(I guess I must talk about the Peace Corps a lot...)
Today was an A-PC day! Some big Peace Corps type things happened:
If all goes well, I should be able to submit my medical paperwork by the end of next week!
Also, my two daughters and I attended a Peace Corps informational meeting held by the regional Peace Corps office. I found it to be very interesting. It was nice to see returned volunteers dressed in their local clothing and to hear them talking about their experiences. It seemed like they all had a special type of confidence about them that I have not seen in many others...
A surprise guest even showed up...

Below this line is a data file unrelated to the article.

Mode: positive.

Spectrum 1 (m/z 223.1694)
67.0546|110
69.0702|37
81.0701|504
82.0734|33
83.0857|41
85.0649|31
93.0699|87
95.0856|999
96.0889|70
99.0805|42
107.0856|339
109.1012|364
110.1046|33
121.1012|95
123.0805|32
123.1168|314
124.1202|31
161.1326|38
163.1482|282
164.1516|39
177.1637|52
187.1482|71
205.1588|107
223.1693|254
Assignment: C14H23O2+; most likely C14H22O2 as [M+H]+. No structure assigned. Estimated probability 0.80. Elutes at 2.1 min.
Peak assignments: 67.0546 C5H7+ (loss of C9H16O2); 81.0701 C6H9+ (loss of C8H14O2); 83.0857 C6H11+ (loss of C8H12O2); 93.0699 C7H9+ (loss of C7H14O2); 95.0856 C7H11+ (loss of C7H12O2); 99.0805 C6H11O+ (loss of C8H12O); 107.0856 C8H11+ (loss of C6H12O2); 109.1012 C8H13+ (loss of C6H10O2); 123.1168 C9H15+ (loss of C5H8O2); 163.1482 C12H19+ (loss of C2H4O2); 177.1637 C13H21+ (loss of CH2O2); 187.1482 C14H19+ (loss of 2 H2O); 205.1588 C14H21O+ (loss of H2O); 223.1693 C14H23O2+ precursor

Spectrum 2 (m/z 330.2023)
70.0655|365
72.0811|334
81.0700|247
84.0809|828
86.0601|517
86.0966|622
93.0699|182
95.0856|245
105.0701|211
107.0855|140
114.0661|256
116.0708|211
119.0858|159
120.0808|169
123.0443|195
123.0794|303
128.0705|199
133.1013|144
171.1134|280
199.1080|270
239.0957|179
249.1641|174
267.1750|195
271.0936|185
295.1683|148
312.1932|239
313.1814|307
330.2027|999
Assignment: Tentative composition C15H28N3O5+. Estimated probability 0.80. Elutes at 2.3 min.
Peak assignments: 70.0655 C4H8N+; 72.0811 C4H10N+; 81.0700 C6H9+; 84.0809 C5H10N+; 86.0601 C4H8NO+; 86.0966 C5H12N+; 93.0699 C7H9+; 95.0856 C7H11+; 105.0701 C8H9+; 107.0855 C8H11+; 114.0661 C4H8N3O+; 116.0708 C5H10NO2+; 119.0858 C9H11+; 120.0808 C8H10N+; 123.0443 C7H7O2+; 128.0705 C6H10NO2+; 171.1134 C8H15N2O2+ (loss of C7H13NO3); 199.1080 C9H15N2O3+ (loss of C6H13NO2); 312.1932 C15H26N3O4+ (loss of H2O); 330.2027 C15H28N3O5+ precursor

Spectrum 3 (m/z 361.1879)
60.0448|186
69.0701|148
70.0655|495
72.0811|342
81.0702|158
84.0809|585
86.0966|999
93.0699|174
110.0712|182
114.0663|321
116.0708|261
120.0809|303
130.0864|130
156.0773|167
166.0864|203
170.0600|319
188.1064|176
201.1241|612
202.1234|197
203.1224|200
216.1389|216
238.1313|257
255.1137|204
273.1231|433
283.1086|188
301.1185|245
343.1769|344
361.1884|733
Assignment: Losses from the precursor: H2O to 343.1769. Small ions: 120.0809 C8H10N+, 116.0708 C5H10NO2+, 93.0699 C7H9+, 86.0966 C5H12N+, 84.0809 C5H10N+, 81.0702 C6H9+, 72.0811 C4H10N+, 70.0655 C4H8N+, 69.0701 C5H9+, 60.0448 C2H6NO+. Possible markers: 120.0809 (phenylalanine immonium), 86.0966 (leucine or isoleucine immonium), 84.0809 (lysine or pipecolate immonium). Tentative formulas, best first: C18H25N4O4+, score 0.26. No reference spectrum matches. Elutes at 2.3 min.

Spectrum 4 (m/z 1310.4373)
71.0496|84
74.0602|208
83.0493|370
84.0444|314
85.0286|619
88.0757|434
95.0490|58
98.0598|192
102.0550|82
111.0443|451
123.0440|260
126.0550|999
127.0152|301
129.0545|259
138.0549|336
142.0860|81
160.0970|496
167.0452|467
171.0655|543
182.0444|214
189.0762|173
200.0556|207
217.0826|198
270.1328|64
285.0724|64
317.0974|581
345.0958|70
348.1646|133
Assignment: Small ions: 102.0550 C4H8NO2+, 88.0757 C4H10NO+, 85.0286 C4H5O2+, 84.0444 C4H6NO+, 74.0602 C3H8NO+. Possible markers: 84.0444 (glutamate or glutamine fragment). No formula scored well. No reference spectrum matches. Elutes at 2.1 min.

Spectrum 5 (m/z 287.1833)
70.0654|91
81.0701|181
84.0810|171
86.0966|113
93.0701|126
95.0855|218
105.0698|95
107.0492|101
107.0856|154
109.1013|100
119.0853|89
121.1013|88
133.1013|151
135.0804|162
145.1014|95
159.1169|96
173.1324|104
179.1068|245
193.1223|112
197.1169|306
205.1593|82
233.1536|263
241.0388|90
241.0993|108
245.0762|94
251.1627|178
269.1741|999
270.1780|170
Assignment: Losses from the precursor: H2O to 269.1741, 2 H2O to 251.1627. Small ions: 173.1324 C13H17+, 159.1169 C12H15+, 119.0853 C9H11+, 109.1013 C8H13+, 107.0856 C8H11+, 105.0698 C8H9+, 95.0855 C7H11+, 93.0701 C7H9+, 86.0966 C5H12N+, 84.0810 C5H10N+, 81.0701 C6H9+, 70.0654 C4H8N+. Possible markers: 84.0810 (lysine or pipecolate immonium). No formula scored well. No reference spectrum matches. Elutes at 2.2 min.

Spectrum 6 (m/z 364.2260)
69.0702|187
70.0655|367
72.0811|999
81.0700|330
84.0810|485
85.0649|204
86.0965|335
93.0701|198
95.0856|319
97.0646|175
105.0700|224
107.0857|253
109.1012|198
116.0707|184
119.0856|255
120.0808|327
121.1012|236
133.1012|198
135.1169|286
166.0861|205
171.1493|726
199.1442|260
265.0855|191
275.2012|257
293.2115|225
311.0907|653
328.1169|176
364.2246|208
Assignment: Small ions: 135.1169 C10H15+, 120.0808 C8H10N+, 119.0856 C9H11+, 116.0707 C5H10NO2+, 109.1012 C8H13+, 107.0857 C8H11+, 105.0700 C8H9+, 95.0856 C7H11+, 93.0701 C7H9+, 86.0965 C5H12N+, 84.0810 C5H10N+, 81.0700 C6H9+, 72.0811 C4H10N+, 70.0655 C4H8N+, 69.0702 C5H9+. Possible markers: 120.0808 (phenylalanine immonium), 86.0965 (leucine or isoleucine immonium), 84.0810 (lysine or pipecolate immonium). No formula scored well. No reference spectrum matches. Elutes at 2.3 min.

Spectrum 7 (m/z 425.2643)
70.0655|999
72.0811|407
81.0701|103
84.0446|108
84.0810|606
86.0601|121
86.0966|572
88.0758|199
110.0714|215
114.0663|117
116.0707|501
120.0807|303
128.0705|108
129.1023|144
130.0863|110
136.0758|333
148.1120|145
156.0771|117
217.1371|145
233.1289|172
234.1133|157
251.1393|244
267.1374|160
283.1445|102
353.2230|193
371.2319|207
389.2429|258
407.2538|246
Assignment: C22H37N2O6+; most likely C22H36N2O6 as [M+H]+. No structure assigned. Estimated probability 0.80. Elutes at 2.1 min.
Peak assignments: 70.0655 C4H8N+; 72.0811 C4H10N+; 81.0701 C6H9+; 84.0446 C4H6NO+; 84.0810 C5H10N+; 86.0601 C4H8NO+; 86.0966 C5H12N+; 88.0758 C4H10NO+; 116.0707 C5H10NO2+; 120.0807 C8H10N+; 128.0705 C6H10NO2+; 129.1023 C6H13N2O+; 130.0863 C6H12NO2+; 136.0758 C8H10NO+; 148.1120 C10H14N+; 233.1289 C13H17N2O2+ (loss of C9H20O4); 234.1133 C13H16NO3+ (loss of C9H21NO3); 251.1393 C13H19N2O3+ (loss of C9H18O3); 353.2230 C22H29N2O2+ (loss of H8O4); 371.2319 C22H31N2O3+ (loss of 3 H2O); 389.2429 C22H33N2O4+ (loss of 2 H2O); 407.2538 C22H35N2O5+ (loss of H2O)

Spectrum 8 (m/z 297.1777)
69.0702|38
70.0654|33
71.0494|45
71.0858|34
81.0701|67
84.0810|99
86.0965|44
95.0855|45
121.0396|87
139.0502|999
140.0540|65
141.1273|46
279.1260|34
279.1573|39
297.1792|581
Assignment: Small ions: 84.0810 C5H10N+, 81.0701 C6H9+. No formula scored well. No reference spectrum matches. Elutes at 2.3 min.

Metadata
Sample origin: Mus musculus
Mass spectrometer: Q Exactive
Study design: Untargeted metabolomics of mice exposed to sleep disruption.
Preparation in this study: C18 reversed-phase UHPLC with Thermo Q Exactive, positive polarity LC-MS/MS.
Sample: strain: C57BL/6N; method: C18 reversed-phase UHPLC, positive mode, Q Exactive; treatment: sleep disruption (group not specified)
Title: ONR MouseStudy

It's going to be hard to sleep tonight!
Well, after reading through the packet, it looks like I have to get these things done:
I'm not sure if I will be able to wait for the VA's appointments -- I've been told it's best to get these things done as quickly as possible.
I am about halfway through "A Human Being Died That Night". The book describes a series of interviews with Eugene de Kock, the "Prime Evil". He was the commanding officer of state-sanctioned death squads under apartheid in South Africa.
I came upon a quote from de Kock:
Every now and then it seems as if a geas (pronounced "gesch") has been cast upon me by some unseen, magical, agent of adventure.
I say geas, because I get these undeniable urges to do some particular thing that I know will end up being more significant then it first appears.